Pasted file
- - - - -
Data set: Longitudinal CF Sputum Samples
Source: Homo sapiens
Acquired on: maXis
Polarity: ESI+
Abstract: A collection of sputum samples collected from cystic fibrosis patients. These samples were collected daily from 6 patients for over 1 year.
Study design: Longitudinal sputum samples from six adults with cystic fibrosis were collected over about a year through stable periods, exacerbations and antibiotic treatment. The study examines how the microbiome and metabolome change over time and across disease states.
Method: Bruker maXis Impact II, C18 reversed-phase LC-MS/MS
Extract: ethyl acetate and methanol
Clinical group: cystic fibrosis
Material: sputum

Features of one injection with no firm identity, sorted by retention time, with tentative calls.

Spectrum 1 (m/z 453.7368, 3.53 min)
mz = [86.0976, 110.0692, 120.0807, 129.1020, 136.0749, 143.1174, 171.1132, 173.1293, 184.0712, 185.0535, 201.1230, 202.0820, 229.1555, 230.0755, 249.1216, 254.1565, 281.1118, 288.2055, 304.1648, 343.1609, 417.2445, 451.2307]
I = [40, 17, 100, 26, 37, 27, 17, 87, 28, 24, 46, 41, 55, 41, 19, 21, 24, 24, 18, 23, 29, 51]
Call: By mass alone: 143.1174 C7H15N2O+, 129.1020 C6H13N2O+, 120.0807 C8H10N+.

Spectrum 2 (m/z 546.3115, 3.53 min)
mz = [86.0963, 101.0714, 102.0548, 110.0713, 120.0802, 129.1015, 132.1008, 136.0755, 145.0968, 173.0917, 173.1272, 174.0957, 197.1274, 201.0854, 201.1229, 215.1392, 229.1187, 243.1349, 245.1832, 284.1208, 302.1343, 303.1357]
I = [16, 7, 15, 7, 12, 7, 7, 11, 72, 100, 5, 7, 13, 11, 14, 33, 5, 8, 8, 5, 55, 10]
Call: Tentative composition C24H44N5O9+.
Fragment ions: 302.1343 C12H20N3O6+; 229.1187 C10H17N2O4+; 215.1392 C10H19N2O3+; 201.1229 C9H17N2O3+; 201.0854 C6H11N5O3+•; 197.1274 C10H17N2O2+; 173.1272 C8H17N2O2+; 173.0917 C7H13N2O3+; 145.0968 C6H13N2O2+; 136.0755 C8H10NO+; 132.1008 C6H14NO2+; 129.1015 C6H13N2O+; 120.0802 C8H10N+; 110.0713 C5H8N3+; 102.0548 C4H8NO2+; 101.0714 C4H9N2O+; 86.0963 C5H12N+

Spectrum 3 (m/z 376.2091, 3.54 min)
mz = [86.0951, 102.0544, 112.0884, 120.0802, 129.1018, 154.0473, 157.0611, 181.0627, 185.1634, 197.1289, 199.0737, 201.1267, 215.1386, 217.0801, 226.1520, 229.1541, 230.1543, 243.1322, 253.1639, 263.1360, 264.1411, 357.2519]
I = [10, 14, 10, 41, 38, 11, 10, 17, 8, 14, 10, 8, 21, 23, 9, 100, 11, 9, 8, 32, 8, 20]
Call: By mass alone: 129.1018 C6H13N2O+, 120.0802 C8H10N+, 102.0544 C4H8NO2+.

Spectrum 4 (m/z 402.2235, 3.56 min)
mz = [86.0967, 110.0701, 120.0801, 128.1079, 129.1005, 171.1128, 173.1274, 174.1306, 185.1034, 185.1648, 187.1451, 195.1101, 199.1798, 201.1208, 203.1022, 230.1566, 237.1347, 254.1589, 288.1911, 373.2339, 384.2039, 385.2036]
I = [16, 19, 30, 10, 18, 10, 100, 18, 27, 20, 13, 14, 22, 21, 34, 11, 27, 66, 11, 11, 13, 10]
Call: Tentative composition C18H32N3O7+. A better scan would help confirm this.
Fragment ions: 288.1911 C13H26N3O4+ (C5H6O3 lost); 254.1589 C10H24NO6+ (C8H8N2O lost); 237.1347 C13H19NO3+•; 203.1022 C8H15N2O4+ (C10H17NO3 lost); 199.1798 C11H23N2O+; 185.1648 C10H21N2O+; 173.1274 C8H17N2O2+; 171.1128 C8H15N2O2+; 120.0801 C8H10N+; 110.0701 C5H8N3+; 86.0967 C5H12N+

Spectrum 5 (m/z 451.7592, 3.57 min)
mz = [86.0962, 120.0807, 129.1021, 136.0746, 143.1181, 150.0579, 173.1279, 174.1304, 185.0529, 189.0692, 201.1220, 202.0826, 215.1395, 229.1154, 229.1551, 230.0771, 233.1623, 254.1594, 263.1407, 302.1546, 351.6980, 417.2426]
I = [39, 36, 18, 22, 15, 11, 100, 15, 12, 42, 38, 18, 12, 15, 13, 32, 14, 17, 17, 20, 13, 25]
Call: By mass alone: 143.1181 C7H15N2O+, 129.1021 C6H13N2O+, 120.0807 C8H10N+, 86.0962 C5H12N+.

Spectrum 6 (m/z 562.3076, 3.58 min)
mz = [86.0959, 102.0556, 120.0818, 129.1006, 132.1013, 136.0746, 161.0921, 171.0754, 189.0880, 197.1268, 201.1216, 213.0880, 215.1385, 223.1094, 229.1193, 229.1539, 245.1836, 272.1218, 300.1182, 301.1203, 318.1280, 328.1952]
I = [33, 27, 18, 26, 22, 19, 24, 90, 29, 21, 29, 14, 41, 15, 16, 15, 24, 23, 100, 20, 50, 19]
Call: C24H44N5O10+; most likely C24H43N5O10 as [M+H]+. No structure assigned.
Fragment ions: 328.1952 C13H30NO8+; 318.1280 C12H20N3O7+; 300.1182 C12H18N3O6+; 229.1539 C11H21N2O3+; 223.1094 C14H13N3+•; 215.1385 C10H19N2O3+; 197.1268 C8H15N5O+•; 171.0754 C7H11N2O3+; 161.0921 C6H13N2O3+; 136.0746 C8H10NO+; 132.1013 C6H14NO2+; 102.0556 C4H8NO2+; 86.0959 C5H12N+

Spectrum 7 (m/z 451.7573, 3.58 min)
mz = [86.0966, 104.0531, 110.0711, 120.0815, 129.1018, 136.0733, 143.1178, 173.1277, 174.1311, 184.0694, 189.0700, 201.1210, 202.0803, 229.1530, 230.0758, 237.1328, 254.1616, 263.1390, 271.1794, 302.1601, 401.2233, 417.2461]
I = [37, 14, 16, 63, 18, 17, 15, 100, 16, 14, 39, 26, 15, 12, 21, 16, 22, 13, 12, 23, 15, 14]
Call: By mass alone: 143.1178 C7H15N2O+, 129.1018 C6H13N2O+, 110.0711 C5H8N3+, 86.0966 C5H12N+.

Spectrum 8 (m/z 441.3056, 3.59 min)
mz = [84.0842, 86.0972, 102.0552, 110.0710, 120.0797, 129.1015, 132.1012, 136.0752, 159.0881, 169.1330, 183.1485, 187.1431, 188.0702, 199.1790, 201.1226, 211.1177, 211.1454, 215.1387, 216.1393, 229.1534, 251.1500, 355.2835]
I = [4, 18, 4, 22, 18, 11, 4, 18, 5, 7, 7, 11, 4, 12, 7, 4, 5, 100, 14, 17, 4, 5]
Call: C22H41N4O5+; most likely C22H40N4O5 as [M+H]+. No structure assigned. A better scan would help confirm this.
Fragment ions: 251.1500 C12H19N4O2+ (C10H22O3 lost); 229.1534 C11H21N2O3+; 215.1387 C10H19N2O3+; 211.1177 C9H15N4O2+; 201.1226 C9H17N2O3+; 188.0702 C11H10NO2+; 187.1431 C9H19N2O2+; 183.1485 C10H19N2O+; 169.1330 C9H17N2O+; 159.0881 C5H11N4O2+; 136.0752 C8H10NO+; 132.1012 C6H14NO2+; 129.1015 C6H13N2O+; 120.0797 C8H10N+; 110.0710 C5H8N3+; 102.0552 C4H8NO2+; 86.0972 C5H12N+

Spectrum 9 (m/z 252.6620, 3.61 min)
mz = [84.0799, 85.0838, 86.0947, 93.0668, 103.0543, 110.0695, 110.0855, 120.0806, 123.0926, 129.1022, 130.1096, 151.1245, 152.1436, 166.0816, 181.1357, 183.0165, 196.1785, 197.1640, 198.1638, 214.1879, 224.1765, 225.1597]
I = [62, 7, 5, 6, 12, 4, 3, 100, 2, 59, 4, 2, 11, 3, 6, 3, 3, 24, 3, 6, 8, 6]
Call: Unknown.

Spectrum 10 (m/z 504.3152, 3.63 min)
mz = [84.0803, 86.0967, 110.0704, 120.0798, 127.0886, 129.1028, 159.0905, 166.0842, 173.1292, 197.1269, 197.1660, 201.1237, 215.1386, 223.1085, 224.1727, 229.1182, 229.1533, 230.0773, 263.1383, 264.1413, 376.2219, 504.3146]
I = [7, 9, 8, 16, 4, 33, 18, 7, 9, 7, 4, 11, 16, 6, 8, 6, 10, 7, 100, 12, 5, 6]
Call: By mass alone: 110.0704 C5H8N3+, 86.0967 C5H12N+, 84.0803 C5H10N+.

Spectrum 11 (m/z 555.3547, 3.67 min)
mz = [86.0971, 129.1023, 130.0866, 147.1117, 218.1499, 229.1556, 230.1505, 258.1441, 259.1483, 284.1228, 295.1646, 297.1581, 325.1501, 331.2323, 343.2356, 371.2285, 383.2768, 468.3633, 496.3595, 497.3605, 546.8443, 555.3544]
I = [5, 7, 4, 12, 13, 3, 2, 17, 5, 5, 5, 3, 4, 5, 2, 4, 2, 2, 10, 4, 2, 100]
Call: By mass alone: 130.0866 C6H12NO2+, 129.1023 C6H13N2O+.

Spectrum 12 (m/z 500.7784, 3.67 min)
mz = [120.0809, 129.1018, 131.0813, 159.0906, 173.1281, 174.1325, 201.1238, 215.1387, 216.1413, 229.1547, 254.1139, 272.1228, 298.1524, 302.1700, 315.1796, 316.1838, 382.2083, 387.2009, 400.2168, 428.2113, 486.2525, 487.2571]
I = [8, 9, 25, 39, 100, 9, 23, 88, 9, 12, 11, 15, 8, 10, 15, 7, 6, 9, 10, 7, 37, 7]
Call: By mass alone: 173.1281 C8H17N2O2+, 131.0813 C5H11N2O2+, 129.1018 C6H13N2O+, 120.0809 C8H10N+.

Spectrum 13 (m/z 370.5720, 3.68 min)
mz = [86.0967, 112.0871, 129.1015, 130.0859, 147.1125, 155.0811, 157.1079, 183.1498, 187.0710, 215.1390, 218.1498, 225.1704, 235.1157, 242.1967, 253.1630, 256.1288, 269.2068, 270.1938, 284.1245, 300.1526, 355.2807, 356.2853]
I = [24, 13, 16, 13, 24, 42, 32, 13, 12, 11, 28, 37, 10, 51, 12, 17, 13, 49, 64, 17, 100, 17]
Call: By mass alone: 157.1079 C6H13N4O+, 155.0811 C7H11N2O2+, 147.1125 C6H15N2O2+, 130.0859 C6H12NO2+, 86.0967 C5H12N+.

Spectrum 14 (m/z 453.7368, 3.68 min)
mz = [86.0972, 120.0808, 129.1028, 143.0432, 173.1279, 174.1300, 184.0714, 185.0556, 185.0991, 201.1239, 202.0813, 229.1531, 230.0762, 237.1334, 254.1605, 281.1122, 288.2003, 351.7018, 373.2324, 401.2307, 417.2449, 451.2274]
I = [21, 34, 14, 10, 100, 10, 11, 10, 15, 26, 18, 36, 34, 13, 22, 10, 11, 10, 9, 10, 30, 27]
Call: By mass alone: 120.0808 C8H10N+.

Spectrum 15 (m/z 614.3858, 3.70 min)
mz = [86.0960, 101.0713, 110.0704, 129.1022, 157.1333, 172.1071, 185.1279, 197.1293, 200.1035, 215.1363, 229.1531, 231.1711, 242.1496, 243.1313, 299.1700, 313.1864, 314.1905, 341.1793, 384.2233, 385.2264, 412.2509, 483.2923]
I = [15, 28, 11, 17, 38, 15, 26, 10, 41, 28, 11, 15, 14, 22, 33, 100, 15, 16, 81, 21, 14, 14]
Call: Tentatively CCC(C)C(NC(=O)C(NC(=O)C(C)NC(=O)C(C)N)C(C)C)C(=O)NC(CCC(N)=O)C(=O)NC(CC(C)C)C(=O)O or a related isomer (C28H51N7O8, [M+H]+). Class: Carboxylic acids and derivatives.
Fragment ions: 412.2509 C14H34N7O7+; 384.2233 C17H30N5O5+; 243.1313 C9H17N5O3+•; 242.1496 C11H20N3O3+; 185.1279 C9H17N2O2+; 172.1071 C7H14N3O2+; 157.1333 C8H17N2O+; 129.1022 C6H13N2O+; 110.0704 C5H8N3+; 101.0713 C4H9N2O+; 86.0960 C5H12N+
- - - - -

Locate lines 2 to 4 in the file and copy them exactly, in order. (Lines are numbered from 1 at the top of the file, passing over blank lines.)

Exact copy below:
Source: Homo sapiens
Acquired on: maXis
Polarity: ESI+